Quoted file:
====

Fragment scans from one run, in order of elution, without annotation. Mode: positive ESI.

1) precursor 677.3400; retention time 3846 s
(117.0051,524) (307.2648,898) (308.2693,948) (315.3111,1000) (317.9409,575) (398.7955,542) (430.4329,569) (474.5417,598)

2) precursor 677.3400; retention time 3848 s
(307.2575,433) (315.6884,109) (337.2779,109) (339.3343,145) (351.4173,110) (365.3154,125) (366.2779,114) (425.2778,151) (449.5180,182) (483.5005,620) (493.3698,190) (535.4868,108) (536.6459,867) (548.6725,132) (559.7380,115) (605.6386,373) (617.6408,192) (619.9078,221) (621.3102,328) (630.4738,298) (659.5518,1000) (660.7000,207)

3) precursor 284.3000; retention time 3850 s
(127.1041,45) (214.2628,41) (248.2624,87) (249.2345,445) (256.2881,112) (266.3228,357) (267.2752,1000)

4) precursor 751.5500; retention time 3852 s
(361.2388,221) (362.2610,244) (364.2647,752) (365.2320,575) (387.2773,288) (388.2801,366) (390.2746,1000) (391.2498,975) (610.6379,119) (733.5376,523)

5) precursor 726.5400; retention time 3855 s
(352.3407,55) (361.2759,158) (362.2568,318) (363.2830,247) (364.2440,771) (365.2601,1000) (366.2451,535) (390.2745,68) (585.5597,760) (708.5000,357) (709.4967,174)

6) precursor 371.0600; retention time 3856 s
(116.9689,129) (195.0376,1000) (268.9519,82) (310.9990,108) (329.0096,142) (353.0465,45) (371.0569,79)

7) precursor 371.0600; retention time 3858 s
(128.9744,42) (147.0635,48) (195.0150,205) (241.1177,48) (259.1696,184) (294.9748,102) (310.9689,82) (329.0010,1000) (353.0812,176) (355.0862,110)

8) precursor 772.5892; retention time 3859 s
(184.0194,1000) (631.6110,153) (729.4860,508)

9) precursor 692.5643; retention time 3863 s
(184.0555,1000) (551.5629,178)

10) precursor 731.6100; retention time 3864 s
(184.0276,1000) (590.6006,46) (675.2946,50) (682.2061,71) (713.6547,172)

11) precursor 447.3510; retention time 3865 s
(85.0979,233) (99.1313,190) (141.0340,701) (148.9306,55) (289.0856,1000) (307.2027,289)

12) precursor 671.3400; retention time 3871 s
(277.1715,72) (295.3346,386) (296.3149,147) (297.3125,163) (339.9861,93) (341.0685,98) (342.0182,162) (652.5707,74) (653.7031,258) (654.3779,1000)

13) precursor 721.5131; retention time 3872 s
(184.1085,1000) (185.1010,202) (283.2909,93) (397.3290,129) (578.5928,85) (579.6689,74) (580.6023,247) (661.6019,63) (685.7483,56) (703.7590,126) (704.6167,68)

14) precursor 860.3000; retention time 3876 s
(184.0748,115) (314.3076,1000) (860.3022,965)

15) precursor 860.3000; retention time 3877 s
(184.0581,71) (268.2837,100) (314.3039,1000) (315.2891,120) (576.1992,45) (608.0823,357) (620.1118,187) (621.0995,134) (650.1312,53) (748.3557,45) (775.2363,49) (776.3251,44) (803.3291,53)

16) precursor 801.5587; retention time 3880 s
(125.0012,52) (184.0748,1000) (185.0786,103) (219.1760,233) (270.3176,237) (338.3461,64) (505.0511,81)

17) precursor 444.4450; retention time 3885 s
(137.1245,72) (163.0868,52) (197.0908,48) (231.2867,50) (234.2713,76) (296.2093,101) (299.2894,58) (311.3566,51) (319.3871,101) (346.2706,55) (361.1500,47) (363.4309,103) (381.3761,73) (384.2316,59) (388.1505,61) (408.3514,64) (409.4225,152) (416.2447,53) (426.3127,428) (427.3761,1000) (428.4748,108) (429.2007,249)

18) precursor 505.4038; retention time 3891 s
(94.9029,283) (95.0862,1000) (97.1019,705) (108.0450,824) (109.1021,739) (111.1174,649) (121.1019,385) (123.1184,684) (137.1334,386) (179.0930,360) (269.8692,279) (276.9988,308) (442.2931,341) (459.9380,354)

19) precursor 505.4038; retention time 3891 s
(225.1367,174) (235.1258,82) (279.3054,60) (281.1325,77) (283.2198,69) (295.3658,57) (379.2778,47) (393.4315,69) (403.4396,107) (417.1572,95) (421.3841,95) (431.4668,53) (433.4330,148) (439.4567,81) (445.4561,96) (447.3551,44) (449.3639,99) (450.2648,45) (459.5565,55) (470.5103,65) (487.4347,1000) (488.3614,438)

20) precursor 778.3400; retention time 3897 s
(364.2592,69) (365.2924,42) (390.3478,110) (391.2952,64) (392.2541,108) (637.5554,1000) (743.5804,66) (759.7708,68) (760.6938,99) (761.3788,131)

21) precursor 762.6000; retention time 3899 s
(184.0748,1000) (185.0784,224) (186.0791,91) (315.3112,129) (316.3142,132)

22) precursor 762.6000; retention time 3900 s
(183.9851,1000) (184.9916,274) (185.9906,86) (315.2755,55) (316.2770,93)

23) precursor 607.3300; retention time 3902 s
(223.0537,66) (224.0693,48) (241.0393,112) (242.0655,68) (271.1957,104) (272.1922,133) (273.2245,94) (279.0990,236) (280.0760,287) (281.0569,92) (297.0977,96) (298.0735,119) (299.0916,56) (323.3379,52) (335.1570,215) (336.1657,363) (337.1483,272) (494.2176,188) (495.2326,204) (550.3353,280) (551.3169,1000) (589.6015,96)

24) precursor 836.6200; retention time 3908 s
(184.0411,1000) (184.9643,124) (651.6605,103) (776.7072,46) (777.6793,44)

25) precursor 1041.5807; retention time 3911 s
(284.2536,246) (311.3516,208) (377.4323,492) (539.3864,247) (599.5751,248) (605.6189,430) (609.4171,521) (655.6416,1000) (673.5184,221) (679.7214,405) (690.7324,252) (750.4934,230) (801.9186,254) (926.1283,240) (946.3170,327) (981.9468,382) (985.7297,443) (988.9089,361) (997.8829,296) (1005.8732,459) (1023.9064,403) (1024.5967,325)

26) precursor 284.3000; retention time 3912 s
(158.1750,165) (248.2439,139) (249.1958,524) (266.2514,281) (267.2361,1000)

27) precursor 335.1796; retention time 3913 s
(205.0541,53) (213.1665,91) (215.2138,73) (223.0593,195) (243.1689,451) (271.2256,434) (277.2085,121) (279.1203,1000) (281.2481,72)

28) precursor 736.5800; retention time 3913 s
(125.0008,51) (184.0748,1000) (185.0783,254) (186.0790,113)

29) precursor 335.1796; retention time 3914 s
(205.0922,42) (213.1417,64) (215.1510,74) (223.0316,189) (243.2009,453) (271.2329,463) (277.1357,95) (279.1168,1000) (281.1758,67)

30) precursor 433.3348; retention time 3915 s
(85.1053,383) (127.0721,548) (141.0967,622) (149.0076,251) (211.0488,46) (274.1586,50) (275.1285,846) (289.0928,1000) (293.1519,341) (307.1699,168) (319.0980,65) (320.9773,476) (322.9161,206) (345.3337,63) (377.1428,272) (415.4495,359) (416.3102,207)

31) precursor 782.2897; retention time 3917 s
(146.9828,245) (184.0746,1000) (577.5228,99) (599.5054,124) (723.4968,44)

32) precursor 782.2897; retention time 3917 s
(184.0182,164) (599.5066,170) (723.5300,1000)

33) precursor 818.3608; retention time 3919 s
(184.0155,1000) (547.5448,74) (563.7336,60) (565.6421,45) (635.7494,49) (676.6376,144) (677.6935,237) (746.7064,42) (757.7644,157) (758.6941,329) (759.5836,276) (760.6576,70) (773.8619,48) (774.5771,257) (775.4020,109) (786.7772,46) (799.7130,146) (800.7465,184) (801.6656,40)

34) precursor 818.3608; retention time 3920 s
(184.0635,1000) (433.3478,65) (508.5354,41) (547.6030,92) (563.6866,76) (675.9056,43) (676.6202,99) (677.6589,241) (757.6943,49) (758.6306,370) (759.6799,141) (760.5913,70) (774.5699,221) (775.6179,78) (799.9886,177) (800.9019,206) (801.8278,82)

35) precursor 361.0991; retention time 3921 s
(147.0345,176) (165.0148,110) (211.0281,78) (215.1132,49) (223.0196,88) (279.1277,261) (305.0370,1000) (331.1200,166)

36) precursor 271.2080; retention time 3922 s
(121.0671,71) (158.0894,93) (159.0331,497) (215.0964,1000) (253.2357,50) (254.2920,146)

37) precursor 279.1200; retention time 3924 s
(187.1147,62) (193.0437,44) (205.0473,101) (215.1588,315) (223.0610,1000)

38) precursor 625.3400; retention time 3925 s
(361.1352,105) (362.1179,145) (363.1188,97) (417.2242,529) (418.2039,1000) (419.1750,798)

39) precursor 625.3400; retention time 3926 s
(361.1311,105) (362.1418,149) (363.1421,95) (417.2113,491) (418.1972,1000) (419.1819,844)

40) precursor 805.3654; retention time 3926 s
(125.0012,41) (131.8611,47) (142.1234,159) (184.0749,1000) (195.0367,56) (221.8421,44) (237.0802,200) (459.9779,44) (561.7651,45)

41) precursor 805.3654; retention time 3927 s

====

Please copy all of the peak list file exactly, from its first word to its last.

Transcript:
Fragment scans from one run, in order of elution, without annotation. Mode: positive ESI.

1) precursor 677.3400; retention time 3846 s
(117.0051,524) (307.2648,898) (308.2693,948) (315.3111,1000) (317.9409,575) (398.7955,542) (430.4329,569) (474.5417,598)

2) precursor 677.3400; retention time 3848 s
(307.2575,433) (315.6884,109) (337.2779,109) (339.3343,145) (351.4173,110) (365.3154,125) (366.2779,114) (425.2778,151) (449.5180,182) (483.5005,620) (493.3698,190) (535.4868,108) (536.6459,867) (548.6725,132) (559.7380,115) (605.6386,373) (617.6408,192) (619.9078,221) (621.3102,328) (630.4738,298) (659.5518,1000) (660.7000,207)

3) precursor 284.3000; retention time 3850 s
(127.1041,45) (214.2628,41) (248.2624,87) (249.2345,445) (256.2881,112) (266.3228,357) (267.2752,1000)

4) precursor 751.5500; retention time 3852 s
(361.2388,221) (362.2610,244) (364.2647,752) (365.2320,575) (387.2773,288) (388.2801,366) (390.2746,1000) (391.2498,975) (610.6379,119) (733.5376,523)

5) precursor 726.5400; retention time 3855 s
(352.3407,55) (361.2759,158) (362.2568,318) (363.2830,247) (364.2440,771) (365.2601,1000) (366.2451,535) (390.2745,68) (585.5597,760) (708.5000,357) (709.4967,174)

6) precursor 371.0600; retention time 3856 s
(116.9689,129) (195.0376,1000) (268.9519,82) (310.9990,108) (329.0096,142) (353.0465,45) (371.0569,79)

7) precursor 371.0600; retention time 3858 s
(128.9744,42) (147.0635,48) (195.0150,205) (241.1177,48) (259.1696,184) (294.9748,102) (310.9689,82) (329.0010,1000) (353.0812,176) (355.0862,110)

8) precursor 772.5892; retention time 3859 s
(184.0194,1000) (631.6110,153) (729.4860,508)

9) precursor 692.5643; retention time 3863 s
(184.0555,1000) (551.5629,178)

10) precursor 731.6100; retention time 3864 s
(184.0276,1000) (590.6006,46) (675.2946,50) (682.2061,71) (713.6547,172)

11) precursor 447.3510; retention time 3865 s
(85.0979,233) (99.1313,190) (141.0340,701) (148.9306,55) (289.0856,1000) (307.2027,289)

12) precursor 671.3400; retention time 3871 s
(277.1715,72) (295.3346,386) (296.3149,147) (297.3125,163) (339.9861,93) (341.0685,98) (342.0182,162) (652.5707,74) (653.7031,258) (654.3779,1000)

13) precursor 721.5131; retention time 3872 s
(184.1085,1000) (185.1010,202) (283.2909,93) (397.3290,129) (578.5928,85) (579.6689,74) (580.6023,247) (661.6019,63) (685.7483,56) (703.7590,126) (704.6167,68)

14) precursor 860.3000; retention time 3876 s
(184.0748,115) (314.3076,1000) (860.3022,965)

15) precursor 860.3000; retention time 3877 s
(184.0581,71) (268.2837,100) (314.3039,1000) (315.2891,120) (576.1992,45) (608.0823,357) (620.1118,187) (621.0995,134) (650.1312,53) (748.3557,45) (775.2363,49) (776.3251,44) (803.3291,53)

16) precursor 801.5587; retention time 3880 s
(125.0012,52) (184.0748,1000) (185.0786,103) (219.1760,233) (270.3176,237) (338.3461,64) (505.0511,81)

17) precursor 444.4450; retention time 3885 s
(137.1245,72) (163.0868,52) (197.0908,48) (231.2867,50) (234.2713,76) (296.2093,101) (299.2894,58) (311.3566,51) (319.3871,101) (346.2706,55) (361.1500,47) (363.4309,103) (381.3761,73) (384.2316,59) (388.1505,61) (408.3514,64) (409.4225,152) (416.2447,53) (426.3127,428) (427.3761,1000) (428.4748,108) (429.2007,249)

18) precursor 505.4038; retention time 3891 s
(94.9029,283) (95.0862,1000) (97.1019,705) (108.0450,824) (109.1021,739) (111.1174,649) (121.1019,385) (123.1184,684) (137.1334,386) (179.0930,360) (269.8692,279) (276.9988,308) (442.2931,341) (459.9380,354)

19) precursor 505.4038; retention time 3891 s
(225.1367,174) (235.1258,82) (279.3054,60) (281.1325,77) (283.2198,69) (295.3658,57) (379.2778,47) (393.4315,69) (403.4396,107) (417.1572,95) (421.3841,95) (431.4668,53) (433.4330,148) (439.4567,81) (445.4561,96) (447.3551,44) (449.3639,99) (450.2648,45) (459.5565,55) (470.5103,65) (487.4347,1000) (488.3614,438)

20) precursor 778.3400; retention time 3897 s
(364.2592,69) (365.2924,42) (390.3478,110) (391.2952,64) (392.2541,108) (637.5554,1000) (743.5804,66) (759.7708,68) (760.6938,99) (761.3788,131)

21) precursor 762.6000; retention time 3899 s
(184.0748,1000) (185.0784,224) (186.0791,91) (315.3112,129) (316.3142,132)

22) precursor 762.6000; retention time 3900 s
(183.9851,1000) (184.9916,274) (185.9906,86) (315.2755,55) (316.2770,93)

23) precursor 607.3300; retention time 3902 s
(223.0537,66) (224.0693,48) (241.0393,112) (242.0655,68) (271.1957,104) (272.1922,133) (273.2245,94) (279.0990,236) (280.0760,287) (281.0569,92) (297.0977,96) (298.0735,119) (299.0916,56) (323.3379,52) (335.1570,215) (336.1657,363) (337.1483,272) (494.2176,188) (495.2326,204) (550.3353,280) (551.3169,1000) (589.6015,96)

24) precursor 836.6200; retention time 3908 s
(184.0411,1000) (184.9643,124) (651.6605,103) (776.7072,46) (777.6793,44)

25) precursor 1041.5807; retention time 3911 s
(284.2536,246) (311.3516,208) (377.4323,492) (539.3864,247) (599.5751,248) (605.6189,430) (609.4171,521) (655.6416,1000) (673.5184,221) (679.7214,405) (690.7324,252) (750.4934,230) (801.9186,254) (926.1283,240) (946.3170,327) (981.9468,382) (985.7297,443) (988.9089,361) (997.8829,296) (1005.8732,459) (1023.9064,403) (1024.5967,325)

26) precursor 284.3000; retention time 3912 s
(158.1750,165) (248.2439,139) (249.1958,524) (266.2514,281) (267.2361,1000)

27) precursor 335.1796; retention time 3913 s
(205.0541,53) (213.1665,91) (215.2138,73) (223.0593,195) (243.1689,451) (271.2256,434) (277.2085,121) (279.1203,1000) (281.2481,72)

28) precursor 736.5800; retention time 3913 s
(125.0008,51) (184.0748,1000) (185.0783,254) (186.0790,113)

29) precursor 335.1796; retention time 3914 s
(205.0922,42) (213.1417,64) (215.1510,74) (223.0316,189) (243.2009,453) (271.2329,463) (277.1357,95) (279.1168,1000) (281.1758,67)

30) precursor 433.3348; retention time 3915 s
(85.1053,383) (127.0721,548) (141.0967,622) (149.0076,251) (211.0488,46) (274.1586,50) (275.1285,846) (289.0928,1000) (293.1519,341) (307.1699,168) (319.0980,65) (320.9773,476) (322.9161,206) (345.3337,63) (377.1428,272) (415.4495,359) (416.3102,207)

31) precursor 782.2897; retention time 3917 s
(146.9828,245) (184.0746,1000) (577.5228,99) (599.5054,124) (723.4968,44)

32) precursor 782.2897; retention time 3917 s
(184.0182,164) (599.5066,170) (723.5300,1000)

33) precursor 818.3608; retention time 3919 s
(184.0155,1000) (547.5448,74) (563.7336,60) (565.6421,45) (635.7494,49) (676.6376,144) (677.6935,237) (746.7064,42) (757.7644,157) (758.6941,329) (759.5836,276) (760.6576,70) (773.8619,48) (774.5771,257) (775.4020,109) (786.7772,46) (799.7130,146) (800.7465,184) (801.6656,40)

34) precursor 818.3608; retention time 3920 s
(184.0635,1000) (433.3478,65) (508.5354,41) (547.6030,92) (563.6866,76) (675.9056,43) (676.6202,99) (677.6589,241) (757.6943,49) (758.6306,370) (759.6799,141) (760.5913,70) (774.5699,221) (775.6179,78) (799.9886,177) (800.9019,206) (801.8278,82)

35) precursor 361.0991; retention time 3921 s
(147.0345,176) (165.0148,110) (211.0281,78) (215.1132,49) (223.0196,88) (279.1277,261) (305.0370,1000) (331.1200,166)

36) precursor 271.2080; retention time 3922 s
(121.0671,71) (158.0894,93) (159.0331,497) (215.0964,1000) (253.2357,50) (254.2920,146)

37) precursor 279.1200; retention time 3924 s
(187.1147,62) (193.0437,44) (205.0473,101) (215.1588,315) (223.0610,1000)

38) precursor 625.3400; retention time 3925 s
(361.1352,105) (362.1179,145) (363.1188,97) (417.2242,529) (418.2039,1000) (419.1750,798)

39) precursor 625.3400; retention time 3926 s
(361.1311,105) (362.1418,149) (363.1421,95) (417.2113,491) (418.1972,1000) (419.1819,844)

40) precursor 805.3654; retention time 3926 s
(125.0012,41) (131.8611,47) (142.1234,159) (184.0749,1000) (195.0367,56) (221.8421,44) (237.0802,200) (459.9779,44) (561.7651,45)

41) precursor 805.3654; retention time 3927 s